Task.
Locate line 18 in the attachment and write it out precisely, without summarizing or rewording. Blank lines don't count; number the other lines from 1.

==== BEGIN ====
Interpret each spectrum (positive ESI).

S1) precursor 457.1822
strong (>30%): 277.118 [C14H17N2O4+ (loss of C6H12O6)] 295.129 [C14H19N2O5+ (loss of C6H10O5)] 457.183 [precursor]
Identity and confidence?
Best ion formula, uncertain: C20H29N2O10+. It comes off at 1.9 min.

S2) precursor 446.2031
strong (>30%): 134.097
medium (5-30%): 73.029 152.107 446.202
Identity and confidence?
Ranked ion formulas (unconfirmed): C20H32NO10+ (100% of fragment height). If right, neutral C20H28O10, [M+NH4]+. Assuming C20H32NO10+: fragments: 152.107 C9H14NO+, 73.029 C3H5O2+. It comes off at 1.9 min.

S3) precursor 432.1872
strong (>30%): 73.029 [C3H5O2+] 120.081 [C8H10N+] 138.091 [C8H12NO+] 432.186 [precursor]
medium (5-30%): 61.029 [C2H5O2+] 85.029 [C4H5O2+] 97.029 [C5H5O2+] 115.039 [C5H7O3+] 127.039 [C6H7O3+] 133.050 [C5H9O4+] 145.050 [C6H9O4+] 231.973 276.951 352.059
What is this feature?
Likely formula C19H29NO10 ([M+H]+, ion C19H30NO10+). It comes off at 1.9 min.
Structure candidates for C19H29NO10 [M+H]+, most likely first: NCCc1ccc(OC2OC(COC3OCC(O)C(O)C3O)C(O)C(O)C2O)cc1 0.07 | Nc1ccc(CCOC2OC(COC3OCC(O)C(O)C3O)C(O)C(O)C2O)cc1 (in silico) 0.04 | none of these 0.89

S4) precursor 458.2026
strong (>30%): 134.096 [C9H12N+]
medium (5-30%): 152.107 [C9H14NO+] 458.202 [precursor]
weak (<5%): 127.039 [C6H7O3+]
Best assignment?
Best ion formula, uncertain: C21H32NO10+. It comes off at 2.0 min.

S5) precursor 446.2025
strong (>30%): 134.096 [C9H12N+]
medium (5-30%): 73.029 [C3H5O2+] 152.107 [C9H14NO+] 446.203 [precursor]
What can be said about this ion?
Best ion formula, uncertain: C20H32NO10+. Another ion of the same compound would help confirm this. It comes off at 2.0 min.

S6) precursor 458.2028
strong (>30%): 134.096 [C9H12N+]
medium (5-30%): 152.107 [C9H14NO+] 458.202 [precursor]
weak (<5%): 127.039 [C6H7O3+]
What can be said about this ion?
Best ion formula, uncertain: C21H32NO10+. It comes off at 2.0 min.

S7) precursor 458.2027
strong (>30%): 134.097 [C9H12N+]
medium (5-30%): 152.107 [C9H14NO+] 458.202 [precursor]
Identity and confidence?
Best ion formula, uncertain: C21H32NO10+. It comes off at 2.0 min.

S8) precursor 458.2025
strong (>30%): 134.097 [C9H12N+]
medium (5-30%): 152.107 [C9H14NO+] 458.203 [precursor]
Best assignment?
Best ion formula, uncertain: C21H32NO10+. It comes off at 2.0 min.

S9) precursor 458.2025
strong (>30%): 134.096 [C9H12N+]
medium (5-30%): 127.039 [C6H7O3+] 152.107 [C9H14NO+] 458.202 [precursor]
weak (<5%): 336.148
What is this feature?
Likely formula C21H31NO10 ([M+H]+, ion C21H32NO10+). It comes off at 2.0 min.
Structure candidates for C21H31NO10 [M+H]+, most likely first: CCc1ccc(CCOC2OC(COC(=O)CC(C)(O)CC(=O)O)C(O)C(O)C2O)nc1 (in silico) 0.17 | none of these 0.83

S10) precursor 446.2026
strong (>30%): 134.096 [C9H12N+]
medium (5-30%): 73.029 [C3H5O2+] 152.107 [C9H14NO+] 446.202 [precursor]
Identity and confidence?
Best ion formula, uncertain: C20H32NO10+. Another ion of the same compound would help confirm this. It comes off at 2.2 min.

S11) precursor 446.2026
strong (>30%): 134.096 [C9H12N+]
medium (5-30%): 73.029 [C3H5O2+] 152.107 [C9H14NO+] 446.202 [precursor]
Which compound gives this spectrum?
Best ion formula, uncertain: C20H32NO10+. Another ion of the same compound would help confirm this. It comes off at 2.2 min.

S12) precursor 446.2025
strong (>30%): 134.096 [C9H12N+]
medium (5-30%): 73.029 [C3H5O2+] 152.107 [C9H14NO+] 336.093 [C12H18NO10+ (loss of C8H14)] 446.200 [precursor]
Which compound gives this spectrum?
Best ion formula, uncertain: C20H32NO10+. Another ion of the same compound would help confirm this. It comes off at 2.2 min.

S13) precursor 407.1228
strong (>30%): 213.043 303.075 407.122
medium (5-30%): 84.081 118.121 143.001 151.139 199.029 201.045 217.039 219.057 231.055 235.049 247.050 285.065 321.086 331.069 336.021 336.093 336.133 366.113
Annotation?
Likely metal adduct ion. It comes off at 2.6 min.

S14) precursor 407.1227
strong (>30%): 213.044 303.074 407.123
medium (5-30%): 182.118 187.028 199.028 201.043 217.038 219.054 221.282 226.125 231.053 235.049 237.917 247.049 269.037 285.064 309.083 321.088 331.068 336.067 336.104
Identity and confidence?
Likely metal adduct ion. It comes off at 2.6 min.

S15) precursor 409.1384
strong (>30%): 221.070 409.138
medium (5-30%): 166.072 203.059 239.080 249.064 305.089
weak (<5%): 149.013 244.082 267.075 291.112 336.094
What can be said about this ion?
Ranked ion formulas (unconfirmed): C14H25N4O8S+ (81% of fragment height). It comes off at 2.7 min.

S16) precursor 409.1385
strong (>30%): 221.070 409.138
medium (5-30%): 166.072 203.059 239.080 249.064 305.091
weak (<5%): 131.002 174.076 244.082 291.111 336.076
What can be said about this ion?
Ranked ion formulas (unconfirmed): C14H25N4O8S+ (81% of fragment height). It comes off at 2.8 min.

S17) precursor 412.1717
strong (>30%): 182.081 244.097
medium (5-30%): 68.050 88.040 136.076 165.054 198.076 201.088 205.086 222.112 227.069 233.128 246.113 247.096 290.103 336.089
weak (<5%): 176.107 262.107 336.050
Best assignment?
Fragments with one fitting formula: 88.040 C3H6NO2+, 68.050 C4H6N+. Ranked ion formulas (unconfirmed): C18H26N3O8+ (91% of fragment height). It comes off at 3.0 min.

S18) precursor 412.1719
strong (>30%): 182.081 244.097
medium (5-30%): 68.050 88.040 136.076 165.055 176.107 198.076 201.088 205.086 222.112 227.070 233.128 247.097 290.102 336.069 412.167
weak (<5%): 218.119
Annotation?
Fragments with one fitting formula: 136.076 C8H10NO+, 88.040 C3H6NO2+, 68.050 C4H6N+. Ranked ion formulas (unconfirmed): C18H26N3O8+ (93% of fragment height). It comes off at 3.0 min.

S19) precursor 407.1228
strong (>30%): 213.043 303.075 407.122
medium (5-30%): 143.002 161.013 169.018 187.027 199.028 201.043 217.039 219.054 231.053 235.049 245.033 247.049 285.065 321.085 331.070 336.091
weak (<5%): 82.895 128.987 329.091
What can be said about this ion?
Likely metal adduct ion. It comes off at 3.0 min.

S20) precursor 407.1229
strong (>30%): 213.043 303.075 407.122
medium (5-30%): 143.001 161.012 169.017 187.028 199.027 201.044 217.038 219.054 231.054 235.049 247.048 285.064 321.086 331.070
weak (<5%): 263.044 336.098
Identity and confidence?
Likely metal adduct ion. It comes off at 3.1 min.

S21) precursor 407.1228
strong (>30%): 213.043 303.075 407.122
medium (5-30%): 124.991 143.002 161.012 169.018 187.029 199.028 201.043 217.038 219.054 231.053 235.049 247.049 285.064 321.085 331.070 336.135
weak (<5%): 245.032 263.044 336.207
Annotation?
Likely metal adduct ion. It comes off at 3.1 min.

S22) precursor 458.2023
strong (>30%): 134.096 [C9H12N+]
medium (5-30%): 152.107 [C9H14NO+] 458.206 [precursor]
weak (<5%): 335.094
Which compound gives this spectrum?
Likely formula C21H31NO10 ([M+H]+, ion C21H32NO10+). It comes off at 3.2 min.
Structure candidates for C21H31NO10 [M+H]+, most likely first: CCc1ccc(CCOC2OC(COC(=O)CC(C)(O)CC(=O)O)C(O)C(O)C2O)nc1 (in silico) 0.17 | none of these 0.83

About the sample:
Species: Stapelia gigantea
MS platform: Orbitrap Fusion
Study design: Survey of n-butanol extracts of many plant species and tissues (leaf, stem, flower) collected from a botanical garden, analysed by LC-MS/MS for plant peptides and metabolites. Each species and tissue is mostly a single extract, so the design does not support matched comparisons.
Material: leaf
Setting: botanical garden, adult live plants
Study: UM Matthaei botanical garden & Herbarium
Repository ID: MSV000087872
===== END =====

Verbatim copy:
strong (>30%): 134.096 [C9H12N+]